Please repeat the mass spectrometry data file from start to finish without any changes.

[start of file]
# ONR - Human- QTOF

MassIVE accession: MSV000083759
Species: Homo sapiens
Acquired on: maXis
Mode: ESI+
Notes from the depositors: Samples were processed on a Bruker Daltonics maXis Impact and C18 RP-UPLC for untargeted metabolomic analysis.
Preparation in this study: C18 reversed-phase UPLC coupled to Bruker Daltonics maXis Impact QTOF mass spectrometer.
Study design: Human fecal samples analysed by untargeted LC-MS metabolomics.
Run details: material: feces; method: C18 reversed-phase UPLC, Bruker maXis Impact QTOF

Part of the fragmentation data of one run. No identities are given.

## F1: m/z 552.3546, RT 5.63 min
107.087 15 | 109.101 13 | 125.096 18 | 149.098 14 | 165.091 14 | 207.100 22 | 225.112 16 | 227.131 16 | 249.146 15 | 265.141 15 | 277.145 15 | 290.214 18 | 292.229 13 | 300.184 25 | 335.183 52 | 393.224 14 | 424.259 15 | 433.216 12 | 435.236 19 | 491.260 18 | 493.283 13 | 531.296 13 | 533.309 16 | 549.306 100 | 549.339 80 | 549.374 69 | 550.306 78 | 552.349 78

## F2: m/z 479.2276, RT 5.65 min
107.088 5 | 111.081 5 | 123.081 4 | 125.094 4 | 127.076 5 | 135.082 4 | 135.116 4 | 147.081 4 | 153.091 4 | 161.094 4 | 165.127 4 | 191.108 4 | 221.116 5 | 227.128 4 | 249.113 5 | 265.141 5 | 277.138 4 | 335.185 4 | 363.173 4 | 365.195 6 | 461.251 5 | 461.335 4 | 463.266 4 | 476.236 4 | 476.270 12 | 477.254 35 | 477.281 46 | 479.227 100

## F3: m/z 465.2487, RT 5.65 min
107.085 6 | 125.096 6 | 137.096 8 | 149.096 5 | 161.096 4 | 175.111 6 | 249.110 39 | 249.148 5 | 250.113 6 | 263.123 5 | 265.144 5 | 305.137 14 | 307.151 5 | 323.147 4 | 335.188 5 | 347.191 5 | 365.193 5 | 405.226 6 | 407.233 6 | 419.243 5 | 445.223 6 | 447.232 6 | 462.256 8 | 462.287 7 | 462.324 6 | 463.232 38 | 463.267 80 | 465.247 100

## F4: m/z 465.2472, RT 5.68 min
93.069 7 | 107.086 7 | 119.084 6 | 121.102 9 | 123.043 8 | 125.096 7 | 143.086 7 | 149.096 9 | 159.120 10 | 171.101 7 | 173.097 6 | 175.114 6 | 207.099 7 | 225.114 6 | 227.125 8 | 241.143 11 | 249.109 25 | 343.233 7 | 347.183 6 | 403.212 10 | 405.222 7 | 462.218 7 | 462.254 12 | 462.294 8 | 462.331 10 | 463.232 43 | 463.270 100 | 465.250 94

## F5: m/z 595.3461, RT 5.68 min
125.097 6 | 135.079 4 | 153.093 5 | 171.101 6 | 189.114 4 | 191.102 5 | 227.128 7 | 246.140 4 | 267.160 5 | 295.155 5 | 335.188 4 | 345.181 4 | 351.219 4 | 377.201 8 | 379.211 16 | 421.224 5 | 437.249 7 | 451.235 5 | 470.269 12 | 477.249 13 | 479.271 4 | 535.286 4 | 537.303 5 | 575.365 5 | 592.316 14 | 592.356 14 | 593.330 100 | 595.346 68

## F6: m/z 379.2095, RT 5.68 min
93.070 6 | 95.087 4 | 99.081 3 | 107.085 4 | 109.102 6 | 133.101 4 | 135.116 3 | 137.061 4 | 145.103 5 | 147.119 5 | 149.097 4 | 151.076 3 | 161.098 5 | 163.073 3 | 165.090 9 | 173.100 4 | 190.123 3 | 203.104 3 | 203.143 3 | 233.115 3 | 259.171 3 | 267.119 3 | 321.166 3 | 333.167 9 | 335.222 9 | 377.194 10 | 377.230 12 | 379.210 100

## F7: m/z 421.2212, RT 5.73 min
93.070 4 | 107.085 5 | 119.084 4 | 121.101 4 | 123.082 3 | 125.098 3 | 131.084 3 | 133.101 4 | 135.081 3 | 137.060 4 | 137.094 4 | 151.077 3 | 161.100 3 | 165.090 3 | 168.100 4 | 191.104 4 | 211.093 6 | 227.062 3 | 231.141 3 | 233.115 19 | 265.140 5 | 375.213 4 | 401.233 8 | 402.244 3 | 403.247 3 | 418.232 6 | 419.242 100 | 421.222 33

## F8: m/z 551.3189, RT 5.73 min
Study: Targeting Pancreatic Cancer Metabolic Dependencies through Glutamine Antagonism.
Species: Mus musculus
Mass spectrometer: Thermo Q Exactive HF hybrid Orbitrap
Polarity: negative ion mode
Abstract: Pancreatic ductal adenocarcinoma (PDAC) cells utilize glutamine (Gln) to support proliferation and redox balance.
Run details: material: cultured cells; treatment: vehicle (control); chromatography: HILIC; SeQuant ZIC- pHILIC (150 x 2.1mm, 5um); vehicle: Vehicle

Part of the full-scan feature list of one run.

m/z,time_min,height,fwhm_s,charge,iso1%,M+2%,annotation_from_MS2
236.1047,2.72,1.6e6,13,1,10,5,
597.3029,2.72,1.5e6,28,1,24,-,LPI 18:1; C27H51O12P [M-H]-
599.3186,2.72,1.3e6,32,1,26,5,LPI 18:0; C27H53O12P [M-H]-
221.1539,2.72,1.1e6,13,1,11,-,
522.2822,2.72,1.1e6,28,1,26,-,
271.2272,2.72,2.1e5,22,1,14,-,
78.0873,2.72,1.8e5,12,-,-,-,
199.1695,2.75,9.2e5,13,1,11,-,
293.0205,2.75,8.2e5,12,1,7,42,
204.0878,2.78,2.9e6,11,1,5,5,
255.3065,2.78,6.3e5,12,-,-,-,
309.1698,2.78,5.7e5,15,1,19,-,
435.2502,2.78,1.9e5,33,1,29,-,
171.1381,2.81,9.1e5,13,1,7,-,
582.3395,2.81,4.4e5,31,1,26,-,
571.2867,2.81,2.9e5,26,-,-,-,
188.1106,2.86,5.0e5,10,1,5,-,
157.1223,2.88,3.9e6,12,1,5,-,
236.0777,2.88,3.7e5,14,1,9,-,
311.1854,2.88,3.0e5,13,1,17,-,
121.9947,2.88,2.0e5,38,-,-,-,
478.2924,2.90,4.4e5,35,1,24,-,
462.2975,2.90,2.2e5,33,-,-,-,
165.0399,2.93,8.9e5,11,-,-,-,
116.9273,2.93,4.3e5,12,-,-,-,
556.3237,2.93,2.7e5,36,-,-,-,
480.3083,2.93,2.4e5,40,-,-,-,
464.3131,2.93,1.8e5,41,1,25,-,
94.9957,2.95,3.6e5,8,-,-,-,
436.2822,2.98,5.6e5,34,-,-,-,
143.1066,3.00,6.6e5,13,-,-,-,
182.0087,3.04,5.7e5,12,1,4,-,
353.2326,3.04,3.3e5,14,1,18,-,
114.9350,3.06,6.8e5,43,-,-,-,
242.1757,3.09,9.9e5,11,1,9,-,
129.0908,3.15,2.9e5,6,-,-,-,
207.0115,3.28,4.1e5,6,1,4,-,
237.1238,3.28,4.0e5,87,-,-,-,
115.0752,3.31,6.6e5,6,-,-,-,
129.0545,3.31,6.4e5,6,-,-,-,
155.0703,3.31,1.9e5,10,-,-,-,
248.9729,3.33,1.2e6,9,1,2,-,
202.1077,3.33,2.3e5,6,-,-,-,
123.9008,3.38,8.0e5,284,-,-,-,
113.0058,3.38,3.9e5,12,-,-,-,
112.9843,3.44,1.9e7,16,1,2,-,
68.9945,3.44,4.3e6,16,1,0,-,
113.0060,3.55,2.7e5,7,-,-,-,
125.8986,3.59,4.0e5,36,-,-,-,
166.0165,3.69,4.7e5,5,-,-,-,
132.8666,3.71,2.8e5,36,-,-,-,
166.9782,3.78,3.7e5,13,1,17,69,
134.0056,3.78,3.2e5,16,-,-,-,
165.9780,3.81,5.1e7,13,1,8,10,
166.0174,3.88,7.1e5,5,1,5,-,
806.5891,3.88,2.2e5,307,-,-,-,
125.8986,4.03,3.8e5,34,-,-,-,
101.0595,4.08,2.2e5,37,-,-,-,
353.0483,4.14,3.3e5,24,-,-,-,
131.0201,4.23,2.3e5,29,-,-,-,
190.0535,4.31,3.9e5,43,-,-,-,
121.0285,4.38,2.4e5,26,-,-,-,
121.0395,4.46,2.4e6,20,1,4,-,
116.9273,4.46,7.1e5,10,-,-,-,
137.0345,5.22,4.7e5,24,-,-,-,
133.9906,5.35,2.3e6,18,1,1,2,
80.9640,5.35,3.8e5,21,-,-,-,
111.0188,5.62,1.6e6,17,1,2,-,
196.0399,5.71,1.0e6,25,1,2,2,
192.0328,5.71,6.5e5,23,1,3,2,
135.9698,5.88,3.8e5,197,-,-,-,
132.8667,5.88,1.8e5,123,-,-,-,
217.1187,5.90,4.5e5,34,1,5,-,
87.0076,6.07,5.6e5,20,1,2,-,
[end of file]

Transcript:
# ONR - Human- QTOF

MassIVE accession: MSV000083759
Species: Homo sapiens
Acquired on: maXis
Mode: ESI+
Notes from the depositors: Samples were processed on a Bruker Daltonics maXis Impact and C18 RP-UPLC for untargeted metabolomic analysis.
Preparation in this study: C18 reversed-phase UPLC coupled to Bruker Daltonics maXis Impact QTOF mass spectrometer.
Study design: Human fecal samples analysed by untargeted LC-MS metabolomics.
Run details: material: feces; method: C18 reversed-phase UPLC, Bruker maXis Impact QTOF

Part of the fragmentation data of one run. No identities are given.

## F1: m/z 552.3546, RT 5.63 min
107.087 15 | 109.101 13 | 125.096 18 | 149.098 14 | 165.091 14 | 207.100 22 | 225.112 16 | 227.131 16 | 249.146 15 | 265.141 15 | 277.145 15 | 290.214 18 | 292.229 13 | 300.184 25 | 335.183 52 | 393.224 14 | 424.259 15 | 433.216 12 | 435.236 19 | 491.260 18 | 493.283 13 | 531.296 13 | 533.309 16 | 549.306 100 | 549.339 80 | 549.374 69 | 550.306 78 | 552.349 78

## F2: m/z 479.2276, RT 5.65 min
107.088 5 | 111.081 5 | 123.081 4 | 125.094 4 | 127.076 5 | 135.082 4 | 135.116 4 | 147.081 4 | 153.091 4 | 161.094 4 | 165.127 4 | 191.108 4 | 221.116 5 | 227.128 4 | 249.113 5 | 265.141 5 | 277.138 4 | 335.185 4 | 363.173 4 | 365.195 6 | 461.251 5 | 461.335 4 | 463.266 4 | 476.236 4 | 476.270 12 | 477.254 35 | 477.281 46 | 479.227 100

## F3: m/z 465.2487, RT 5.65 min
107.085 6 | 125.096 6 | 137.096 8 | 149.096 5 | 161.096 4 | 175.111 6 | 249.110 39 | 249.148 5 | 250.113 6 | 263.123 5 | 265.144 5 | 305.137 14 | 307.151 5 | 323.147 4 | 335.188 5 | 347.191 5 | 365.193 5 | 405.226 6 | 407.233 6 | 419.243 5 | 445.223 6 | 447.232 6 | 462.256 8 | 462.287 7 | 462.324 6 | 463.232 38 | 463.267 80 | 465.247 100

## F4: m/z 465.2472, RT 5.68 min
93.069 7 | 107.086 7 | 119.084 6 | 121.102 9 | 123.043 8 | 125.096 7 | 143.086 7 | 149.096 9 | 159.120 10 | 171.101 7 | 173.097 6 | 175.114 6 | 207.099 7 | 225.114 6 | 227.125 8 | 241.143 11 | 249.109 25 | 343.233 7 | 347.183 6 | 403.212 10 | 405.222 7 | 462.218 7 | 462.254 12 | 462.294 8 | 462.331 10 | 463.232 43 | 463.270 100 | 465.250 94

## F5: m/z 595.3461, RT 5.68 min
125.097 6 | 135.079 4 | 153.093 5 | 171.101 6 | 189.114 4 | 191.102 5 | 227.128 7 | 246.140 4 | 267.160 5 | 295.155 5 | 335.188 4 | 345.181 4 | 351.219 4 | 377.201 8 | 379.211 16 | 421.224 5 | 437.249 7 | 451.235 5 | 470.269 12 | 477.249 13 | 479.271 4 | 535.286 4 | 537.303 5 | 575.365 5 | 592.316 14 | 592.356 14 | 593.330 100 | 595.346 68

## F6: m/z 379.2095, RT 5.68 min
93.070 6 | 95.087 4 | 99.081 3 | 107.085 4 | 109.102 6 | 133.101 4 | 135.116 3 | 137.061 4 | 145.103 5 | 147.119 5 | 149.097 4 | 151.076 3 | 161.098 5 | 163.073 3 | 165.090 9 | 173.100 4 | 190.123 3 | 203.104 3 | 203.143 3 | 233.115 3 | 259.171 3 | 267.119 3 | 321.166 3 | 333.167 9 | 335.222 9 | 377.194 10 | 377.230 12 | 379.210 100

## F7: m/z 421.2212, RT 5.73 min
93.070 4 | 107.085 5 | 119.084 4 | 121.101 4 | 123.082 3 | 125.098 3 | 131.084 3 | 133.101 4 | 135.081 3 | 137.060 4 | 137.094 4 | 151.077 3 | 161.100 3 | 165.090 3 | 168.100 4 | 191.104 4 | 211.093 6 | 227.062 3 | 231.141 3 | 233.115 19 | 265.140 5 | 375.213 4 | 401.233 8 | 402.244 3 | 403.247 3 | 418.232 6 | 419.242 100 | 421.222 33

## F8: m/z 551.3189, RT 5.73 min
Study: Targeting Pancreatic Cancer Metabolic Dependencies through Glutamine Antagonism.
Species: Mus musculus
Mass spectrometer: Thermo Q Exactive HF hybrid Orbitrap
Polarity: negative ion mode
Abstract: Pancreatic ductal adenocarcinoma (PDAC) cells utilize glutamine (Gln) to support proliferation and redox balance.
Run details: material: cultured cells; treatment: vehicle (control); chromatography: HILIC; SeQuant ZIC- pHILIC (150 x 2.1mm, 5um); vehicle: Vehicle

Part of the full-scan feature list of one run.

m/z,time_min,height,fwhm_s,charge,iso1%,M+2%,annotation_from_MS2
236.1047,2.72,1.6e6,13,1,10,5,
597.3029,2.72,1.5e6,28,1,24,-,LPI 18:1; C27H51O12P [M-H]-
599.3186,2.72,1.3e6,32,1,26,5,LPI 18:0; C27H53O12P [M-H]-
221.1539,2.72,1.1e6,13,1,11,-,
522.2822,2.72,1.1e6,28,1,26,-,
271.2272,2.72,2.1e5,22,1,14,-,
78.0873,2.72,1.8e5,12,-,-,-,
199.1695,2.75,9.2e5,13,1,11,-,
293.0205,2.75,8.2e5,12,1,7,42,
204.0878,2.78,2.9e6,11,1,5,5,
255.3065,2.78,6.3e5,12,-,-,-,
309.1698,2.78,5.7e5,15,1,19,-,
435.2502,2.78,1.9e5,33,1,29,-,
171.1381,2.81,9.1e5,13,1,7,-,
582.3395,2.81,4.4e5,31,1,26,-,
571.2867,2.81,2.9e5,26,-,-,-,
188.1106,2.86,5.0e5,10,1,5,-,
157.1223,2.88,3.9e6,12,1,5,-,
236.0777,2.88,3.7e5,14,1,9,-,
311.1854,2.88,3.0e5,13,1,17,-,
121.9947,2.88,2.0e5,38,-,-,-,
478.2924,2.90,4.4e5,35,1,24,-,
462.2975,2.90,2.2e5,33,-,-,-,
165.0399,2.93,8.9e5,11,-,-,-,
116.9273,2.93,4.3e5,12,-,-,-,
556.3237,2.93,2.7e5,36,-,-,-,
480.3083,2.93,2.4e5,40,-,-,-,
464.3131,2.93,1.8e5,41,1,25,-,
94.9957,2.95,3.6e5,8,-,-,-,
436.2822,2.98,5.6e5,34,-,-,-,
143.1066,3.00,6.6e5,13,-,-,-,
182.0087,3.04,5.7e5,12,1,4,-,
353.2326,3.04,3.3e5,14,1,18,-,
114.9350,3.06,6.8e5,43,-,-,-,
242.1757,3.09,9.9e5,11,1,9,-,
129.0908,3.15,2.9e5,6,-,-,-,
207.0115,3.28,4.1e5,6,1,4,-,
237.1238,3.28,4.0e5,87,-,-,-,
115.0752,3.31,6.6e5,6,-,-,-,
129.0545,3.31,6.4e5,6,-,-,-,
155.0703,3.31,1.9e5,10,-,-,-,
248.9729,3.33,1.2e6,9,1,2,-,
202.1077,3.33,2.3e5,6,-,-,-,
123.9008,3.38,8.0e5,284,-,-,-,
113.0058,3.38,3.9e5,12,-,-,-,
112.9843,3.44,1.9e7,16,1,2,-,
68.9945,3.44,4.3e6,16,1,0,-,
113.0060,3.55,2.7e5,7,-,-,-,
125.8986,3.59,4.0e5,36,-,-,-,
166.0165,3.69,4.7e5,5,-,-,-,
132.8666,3.71,2.8e5,36,-,-,-,
166.9782,3.78,3.7e5,13,1,17,69,
134.0056,3.78,3.2e5,16,-,-,-,
165.9780,3.81,5.1e7,13,1,8,10,
166.0174,3.88,7.1e5,5,1,5,-,
806.5891,3.88,2.2e5,307,-,-,-,
125.8986,4.03,3.8e5,34,-,-,-,
101.0595,4.08,2.2e5,37,-,-,-,
353.0483,4.14,3.3e5,24,-,-,-,
131.0201,4.23,2.3e5,29,-,-,-,
190.0535,4.31,3.9e5,43,-,-,-,
121.0285,4.38,2.4e5,26,-,-,-,
121.0395,4.46,2.4e6,20,1,4,-,
116.9273,4.46,7.1e5,10,-,-,-,
137.0345,5.22,4.7e5,24,-,-,-,
133.9906,5.35,2.3e6,18,1,1,2,
80.9640,5.35,3.8e5,21,-,-,-,
111.0188,5.62,1.6e6,17,1,2,-,
196.0399,5.71,1.0e6,25,1,2,2,
192.0328,5.71,6.5e5,23,1,3,2,
135.9698,5.88,3.8e5,197,-,-,-,
132.8667,5.88,1.8e5,123,-,-,-,
217.1187,5.90,4.5e5,34,1,5,-,
87.0076,6.07,5.6e5,20,1,2,-,